Gently, Yasmin peddles the sewing machine to finish up a maternity gown earlier started by her tutor. Her mind gushes through thoughts of the hard times that Covid-19 has placed her mother’s business, lowering it to its barest minimum and her inability to write Joint Admission and Matriculation Board (JAMB) exams due to technical mishaps.
The sewing machine is worn-out due to years of usage by apprentices like her making excessive screeches. She has walked over the years alongside her mother through scorching sun, hazy weather and puddles during the rainy season to their separate destinations. While her mother stops at her shop, Yasmin goes further into the suburb hopping through piles of waste generated from fabrics, metals and plastic to where she works as an apprentice.
When Yasmin Muhammad started the production of face masks using leftover fabrics, nobody believed her fortune was close and that could reduce the tonnes of waste generated with leftover materials. For her, living in an impoverished neighbourhood like Badawa is quite suffocating as fumes from refuse and small generators fill the air, not to mention the stench from blocked drainages. At 20, she is still optimistic about her business as many prospects for using leftovers unveil by the day.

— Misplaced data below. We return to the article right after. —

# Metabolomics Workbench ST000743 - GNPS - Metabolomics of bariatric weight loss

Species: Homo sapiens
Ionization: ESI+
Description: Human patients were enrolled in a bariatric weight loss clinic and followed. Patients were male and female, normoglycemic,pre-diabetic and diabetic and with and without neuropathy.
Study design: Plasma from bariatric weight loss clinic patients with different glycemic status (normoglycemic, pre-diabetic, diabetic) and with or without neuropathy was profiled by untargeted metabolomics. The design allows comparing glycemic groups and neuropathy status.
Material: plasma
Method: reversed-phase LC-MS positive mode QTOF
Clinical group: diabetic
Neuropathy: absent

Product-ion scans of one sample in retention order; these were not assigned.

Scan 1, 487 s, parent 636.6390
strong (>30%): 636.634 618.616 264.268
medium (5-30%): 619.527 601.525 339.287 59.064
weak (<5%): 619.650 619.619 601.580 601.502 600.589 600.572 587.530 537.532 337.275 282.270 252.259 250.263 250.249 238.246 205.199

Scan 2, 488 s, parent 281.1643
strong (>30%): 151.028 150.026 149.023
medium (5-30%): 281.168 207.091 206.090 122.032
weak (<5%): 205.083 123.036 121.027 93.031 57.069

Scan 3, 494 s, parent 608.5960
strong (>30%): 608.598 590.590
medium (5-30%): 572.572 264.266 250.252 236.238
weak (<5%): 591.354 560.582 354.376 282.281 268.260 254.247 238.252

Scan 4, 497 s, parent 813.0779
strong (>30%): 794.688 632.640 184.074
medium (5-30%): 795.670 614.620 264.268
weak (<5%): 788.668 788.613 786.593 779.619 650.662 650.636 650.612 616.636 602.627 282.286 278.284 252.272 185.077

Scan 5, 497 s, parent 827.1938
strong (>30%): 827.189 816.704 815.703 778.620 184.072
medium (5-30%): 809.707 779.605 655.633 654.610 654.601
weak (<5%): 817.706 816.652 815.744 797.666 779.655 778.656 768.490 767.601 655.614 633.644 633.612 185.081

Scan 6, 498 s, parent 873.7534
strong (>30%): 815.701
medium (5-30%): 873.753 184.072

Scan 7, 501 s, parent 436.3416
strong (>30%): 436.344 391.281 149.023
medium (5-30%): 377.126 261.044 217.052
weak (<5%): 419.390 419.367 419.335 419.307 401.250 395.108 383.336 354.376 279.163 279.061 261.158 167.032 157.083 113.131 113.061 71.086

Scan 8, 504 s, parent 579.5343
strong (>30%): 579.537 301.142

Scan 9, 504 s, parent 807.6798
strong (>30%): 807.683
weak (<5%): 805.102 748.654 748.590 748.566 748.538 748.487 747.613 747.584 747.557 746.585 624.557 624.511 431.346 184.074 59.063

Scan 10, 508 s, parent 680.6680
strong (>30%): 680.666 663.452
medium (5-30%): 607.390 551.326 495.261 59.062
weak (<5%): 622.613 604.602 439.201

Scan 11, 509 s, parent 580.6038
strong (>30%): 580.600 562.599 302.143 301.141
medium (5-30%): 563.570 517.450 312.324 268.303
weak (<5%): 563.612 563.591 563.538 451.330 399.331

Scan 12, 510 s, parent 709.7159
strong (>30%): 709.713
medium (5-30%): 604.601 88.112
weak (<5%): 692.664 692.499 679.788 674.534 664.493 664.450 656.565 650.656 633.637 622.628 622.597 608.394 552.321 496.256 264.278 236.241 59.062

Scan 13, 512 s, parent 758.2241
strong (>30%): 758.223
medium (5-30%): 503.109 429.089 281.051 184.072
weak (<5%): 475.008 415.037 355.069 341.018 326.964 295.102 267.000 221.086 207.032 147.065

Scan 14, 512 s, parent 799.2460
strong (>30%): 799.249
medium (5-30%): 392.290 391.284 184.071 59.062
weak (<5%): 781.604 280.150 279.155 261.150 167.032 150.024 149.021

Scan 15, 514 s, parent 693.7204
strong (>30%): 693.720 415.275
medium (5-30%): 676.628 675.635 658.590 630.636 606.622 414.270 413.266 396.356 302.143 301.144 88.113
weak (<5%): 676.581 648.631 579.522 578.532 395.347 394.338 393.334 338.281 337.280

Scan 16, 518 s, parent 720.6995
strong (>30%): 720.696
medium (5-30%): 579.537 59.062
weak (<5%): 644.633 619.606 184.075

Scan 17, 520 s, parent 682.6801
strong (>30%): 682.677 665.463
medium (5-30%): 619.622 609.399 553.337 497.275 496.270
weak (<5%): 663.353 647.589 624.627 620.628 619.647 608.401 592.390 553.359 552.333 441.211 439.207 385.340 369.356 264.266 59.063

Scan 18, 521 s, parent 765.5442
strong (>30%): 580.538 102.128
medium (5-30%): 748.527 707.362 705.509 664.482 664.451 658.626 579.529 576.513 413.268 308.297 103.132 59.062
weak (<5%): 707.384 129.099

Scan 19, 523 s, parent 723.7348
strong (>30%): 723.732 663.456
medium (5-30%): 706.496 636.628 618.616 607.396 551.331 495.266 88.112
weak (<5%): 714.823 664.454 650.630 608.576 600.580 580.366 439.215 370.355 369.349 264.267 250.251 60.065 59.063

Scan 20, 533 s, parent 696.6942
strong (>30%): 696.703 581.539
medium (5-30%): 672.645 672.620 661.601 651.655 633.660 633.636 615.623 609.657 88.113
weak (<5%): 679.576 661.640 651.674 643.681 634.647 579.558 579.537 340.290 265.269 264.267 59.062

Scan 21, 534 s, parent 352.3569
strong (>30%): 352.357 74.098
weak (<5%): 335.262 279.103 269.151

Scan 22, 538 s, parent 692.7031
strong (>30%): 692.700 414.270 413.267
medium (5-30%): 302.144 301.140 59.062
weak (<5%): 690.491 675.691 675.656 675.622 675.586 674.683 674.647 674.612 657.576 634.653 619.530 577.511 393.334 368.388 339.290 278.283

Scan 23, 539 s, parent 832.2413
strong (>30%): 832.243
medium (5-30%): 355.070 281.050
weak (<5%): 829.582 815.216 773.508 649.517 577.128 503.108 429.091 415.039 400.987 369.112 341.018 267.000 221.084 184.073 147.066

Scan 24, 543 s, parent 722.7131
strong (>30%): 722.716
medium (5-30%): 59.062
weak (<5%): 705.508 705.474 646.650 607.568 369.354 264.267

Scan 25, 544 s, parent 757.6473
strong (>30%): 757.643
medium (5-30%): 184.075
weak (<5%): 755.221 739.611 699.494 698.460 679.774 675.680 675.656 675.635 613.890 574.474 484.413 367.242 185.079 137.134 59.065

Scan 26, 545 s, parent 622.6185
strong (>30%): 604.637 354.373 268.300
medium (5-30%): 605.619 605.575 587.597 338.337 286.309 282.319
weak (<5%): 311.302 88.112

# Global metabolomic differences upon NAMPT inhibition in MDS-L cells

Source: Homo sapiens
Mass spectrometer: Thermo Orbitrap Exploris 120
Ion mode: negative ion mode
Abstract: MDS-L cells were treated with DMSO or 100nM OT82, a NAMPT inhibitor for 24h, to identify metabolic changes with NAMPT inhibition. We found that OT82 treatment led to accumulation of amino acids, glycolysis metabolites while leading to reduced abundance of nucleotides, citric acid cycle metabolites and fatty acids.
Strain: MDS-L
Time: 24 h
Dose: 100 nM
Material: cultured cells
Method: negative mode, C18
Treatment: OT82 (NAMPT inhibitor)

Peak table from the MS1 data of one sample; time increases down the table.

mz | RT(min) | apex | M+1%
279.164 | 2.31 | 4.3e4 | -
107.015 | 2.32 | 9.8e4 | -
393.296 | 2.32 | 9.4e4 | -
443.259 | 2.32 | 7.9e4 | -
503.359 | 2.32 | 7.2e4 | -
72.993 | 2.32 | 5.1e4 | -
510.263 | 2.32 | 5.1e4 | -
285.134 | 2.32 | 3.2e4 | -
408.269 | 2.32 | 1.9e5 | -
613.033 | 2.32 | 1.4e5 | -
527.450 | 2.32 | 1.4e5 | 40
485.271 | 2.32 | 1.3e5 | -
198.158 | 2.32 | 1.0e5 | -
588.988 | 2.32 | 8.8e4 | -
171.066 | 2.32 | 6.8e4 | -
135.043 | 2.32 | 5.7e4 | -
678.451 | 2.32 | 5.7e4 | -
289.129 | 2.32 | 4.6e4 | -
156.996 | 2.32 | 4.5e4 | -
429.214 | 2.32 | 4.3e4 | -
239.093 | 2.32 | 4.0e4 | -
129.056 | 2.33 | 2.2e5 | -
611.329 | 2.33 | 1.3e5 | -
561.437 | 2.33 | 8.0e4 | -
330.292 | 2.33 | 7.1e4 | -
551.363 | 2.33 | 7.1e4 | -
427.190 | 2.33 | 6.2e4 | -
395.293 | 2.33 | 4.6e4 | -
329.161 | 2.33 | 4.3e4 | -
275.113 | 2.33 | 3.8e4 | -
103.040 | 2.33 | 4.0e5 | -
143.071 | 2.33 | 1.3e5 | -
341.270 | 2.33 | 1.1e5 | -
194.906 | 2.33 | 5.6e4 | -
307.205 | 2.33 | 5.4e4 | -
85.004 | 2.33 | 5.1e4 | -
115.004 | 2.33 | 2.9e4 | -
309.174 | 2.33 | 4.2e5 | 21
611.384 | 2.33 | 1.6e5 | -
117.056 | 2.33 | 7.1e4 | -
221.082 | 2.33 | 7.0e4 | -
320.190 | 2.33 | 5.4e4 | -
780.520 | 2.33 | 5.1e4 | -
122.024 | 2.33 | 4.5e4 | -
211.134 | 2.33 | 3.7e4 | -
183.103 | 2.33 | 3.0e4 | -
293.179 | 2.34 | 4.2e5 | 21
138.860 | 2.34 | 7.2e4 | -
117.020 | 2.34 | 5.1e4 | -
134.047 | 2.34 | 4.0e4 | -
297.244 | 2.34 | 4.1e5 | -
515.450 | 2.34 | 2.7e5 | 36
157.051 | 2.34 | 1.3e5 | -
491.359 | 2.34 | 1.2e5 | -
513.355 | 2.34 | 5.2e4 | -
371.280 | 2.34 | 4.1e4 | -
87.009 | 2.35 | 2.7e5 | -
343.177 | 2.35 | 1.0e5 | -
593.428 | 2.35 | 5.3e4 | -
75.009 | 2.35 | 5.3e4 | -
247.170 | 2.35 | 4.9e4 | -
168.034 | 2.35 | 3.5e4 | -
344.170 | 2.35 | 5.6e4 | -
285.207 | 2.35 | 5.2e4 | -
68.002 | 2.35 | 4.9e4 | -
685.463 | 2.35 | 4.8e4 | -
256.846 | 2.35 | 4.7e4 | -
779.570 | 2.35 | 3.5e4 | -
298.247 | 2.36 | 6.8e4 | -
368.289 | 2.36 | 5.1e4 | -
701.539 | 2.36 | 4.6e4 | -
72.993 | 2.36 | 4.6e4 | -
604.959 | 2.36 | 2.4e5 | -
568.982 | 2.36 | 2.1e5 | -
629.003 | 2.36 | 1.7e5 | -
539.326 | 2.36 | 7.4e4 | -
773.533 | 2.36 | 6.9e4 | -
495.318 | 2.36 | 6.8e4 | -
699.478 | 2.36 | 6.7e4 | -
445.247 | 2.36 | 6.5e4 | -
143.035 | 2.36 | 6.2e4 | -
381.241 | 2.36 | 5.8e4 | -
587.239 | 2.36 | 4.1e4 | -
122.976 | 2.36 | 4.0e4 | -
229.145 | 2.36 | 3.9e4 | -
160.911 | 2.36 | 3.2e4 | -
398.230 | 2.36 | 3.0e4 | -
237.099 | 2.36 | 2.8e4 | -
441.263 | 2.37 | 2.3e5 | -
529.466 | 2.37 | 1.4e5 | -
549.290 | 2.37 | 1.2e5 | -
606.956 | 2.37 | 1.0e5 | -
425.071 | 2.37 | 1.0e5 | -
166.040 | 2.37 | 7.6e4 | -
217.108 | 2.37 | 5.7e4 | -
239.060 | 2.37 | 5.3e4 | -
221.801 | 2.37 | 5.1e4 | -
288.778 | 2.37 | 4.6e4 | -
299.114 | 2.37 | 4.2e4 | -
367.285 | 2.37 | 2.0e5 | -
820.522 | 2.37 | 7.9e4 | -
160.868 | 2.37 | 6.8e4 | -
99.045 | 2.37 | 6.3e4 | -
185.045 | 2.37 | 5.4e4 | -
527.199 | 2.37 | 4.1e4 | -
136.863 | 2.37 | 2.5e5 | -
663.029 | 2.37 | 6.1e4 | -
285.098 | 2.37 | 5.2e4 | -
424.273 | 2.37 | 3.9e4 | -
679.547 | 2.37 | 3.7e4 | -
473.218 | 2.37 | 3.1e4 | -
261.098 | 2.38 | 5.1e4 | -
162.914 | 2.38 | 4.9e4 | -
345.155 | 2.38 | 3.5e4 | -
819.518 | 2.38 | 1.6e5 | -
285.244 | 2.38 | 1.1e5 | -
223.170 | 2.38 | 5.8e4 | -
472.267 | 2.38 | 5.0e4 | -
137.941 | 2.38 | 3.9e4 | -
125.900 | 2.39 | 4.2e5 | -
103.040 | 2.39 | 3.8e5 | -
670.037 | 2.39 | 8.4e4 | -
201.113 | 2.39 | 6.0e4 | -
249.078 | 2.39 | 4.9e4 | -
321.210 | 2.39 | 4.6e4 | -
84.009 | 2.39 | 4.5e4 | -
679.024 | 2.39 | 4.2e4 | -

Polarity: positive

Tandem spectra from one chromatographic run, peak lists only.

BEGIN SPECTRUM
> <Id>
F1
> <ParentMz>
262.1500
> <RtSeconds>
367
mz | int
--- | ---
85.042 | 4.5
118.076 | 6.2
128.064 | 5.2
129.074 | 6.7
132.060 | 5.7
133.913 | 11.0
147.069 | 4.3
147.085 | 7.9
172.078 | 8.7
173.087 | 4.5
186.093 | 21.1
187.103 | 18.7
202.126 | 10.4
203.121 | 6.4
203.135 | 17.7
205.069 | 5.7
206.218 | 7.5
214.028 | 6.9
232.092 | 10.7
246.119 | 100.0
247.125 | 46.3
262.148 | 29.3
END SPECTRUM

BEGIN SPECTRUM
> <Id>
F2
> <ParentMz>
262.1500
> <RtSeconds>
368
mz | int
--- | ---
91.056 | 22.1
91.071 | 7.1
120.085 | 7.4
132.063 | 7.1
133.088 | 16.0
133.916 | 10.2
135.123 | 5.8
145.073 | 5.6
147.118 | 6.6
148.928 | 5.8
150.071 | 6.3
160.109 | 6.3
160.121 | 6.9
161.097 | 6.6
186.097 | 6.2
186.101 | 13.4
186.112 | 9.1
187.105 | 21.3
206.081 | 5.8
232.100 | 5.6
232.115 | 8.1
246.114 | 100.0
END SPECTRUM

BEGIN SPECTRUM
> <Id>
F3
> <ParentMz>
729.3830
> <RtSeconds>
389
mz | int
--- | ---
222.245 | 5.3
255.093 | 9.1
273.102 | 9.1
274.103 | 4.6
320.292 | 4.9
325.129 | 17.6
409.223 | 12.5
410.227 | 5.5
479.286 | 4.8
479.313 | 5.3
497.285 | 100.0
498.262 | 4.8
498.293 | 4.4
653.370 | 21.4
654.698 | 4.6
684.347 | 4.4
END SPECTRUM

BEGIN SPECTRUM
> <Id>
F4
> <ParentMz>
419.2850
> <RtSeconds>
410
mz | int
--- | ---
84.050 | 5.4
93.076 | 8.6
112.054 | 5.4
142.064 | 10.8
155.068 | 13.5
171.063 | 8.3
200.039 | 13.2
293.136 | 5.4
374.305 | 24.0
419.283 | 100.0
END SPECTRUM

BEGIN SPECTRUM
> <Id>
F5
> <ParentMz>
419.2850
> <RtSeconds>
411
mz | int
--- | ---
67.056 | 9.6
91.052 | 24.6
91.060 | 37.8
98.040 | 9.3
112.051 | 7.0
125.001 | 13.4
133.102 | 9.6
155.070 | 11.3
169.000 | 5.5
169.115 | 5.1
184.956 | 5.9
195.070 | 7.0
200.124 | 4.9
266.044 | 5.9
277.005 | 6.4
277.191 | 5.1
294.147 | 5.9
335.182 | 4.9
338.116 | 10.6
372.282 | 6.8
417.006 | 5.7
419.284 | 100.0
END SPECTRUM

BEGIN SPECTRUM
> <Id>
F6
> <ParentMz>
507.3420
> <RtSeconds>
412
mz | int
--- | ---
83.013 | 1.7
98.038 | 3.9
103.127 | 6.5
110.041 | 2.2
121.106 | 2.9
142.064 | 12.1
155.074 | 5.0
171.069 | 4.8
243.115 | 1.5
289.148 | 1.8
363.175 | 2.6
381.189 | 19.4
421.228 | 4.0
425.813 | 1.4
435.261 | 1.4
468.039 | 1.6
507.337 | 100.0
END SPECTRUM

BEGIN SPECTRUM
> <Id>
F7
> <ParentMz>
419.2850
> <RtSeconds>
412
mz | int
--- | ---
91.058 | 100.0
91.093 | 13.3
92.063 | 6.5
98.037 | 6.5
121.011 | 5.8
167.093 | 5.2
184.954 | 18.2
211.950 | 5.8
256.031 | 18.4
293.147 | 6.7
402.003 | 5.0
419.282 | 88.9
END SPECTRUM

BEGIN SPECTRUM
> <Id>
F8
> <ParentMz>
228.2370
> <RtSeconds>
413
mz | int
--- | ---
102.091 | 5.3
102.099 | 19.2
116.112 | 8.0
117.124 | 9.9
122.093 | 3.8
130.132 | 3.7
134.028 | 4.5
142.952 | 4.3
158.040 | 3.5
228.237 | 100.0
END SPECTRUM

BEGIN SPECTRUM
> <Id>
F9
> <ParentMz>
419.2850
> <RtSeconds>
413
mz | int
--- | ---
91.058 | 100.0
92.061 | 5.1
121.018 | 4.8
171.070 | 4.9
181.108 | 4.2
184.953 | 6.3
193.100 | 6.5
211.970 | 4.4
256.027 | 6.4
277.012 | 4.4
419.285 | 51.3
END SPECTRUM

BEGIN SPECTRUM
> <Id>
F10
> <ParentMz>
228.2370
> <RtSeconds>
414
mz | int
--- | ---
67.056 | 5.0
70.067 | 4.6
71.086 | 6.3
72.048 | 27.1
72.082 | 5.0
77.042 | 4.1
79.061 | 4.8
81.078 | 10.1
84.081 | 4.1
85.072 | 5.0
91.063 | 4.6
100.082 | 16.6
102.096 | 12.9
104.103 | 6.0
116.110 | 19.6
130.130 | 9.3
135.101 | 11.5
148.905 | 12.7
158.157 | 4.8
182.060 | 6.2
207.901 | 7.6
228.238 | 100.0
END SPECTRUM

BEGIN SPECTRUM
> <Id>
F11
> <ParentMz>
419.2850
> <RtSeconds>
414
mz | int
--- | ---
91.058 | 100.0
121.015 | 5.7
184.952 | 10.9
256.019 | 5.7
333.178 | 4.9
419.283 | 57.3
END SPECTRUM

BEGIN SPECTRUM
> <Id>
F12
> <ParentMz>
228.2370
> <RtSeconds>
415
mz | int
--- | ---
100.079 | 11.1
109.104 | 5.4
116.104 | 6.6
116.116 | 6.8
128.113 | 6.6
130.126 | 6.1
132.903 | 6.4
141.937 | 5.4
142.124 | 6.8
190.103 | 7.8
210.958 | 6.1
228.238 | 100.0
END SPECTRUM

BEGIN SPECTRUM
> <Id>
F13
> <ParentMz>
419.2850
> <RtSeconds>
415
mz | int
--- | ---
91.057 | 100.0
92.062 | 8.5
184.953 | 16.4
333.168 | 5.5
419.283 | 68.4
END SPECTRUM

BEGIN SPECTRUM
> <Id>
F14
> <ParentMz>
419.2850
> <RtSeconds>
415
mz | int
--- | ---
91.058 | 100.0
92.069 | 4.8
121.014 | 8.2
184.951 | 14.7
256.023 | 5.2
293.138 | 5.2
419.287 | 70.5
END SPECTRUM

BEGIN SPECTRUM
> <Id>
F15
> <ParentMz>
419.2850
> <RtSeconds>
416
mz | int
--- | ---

“I was introduced to the business of face masks production by a lady who sells them to a local Non-Governmental Organisation. I could produce about 200 pieces in a week at the cost of 20 nairas ($0.048) each. I used plain material back then. Later I decided to use leftover materials and sell them to others that demanded. The process allowed me to utilise leftover materials that I usually abandon for burning,” she says.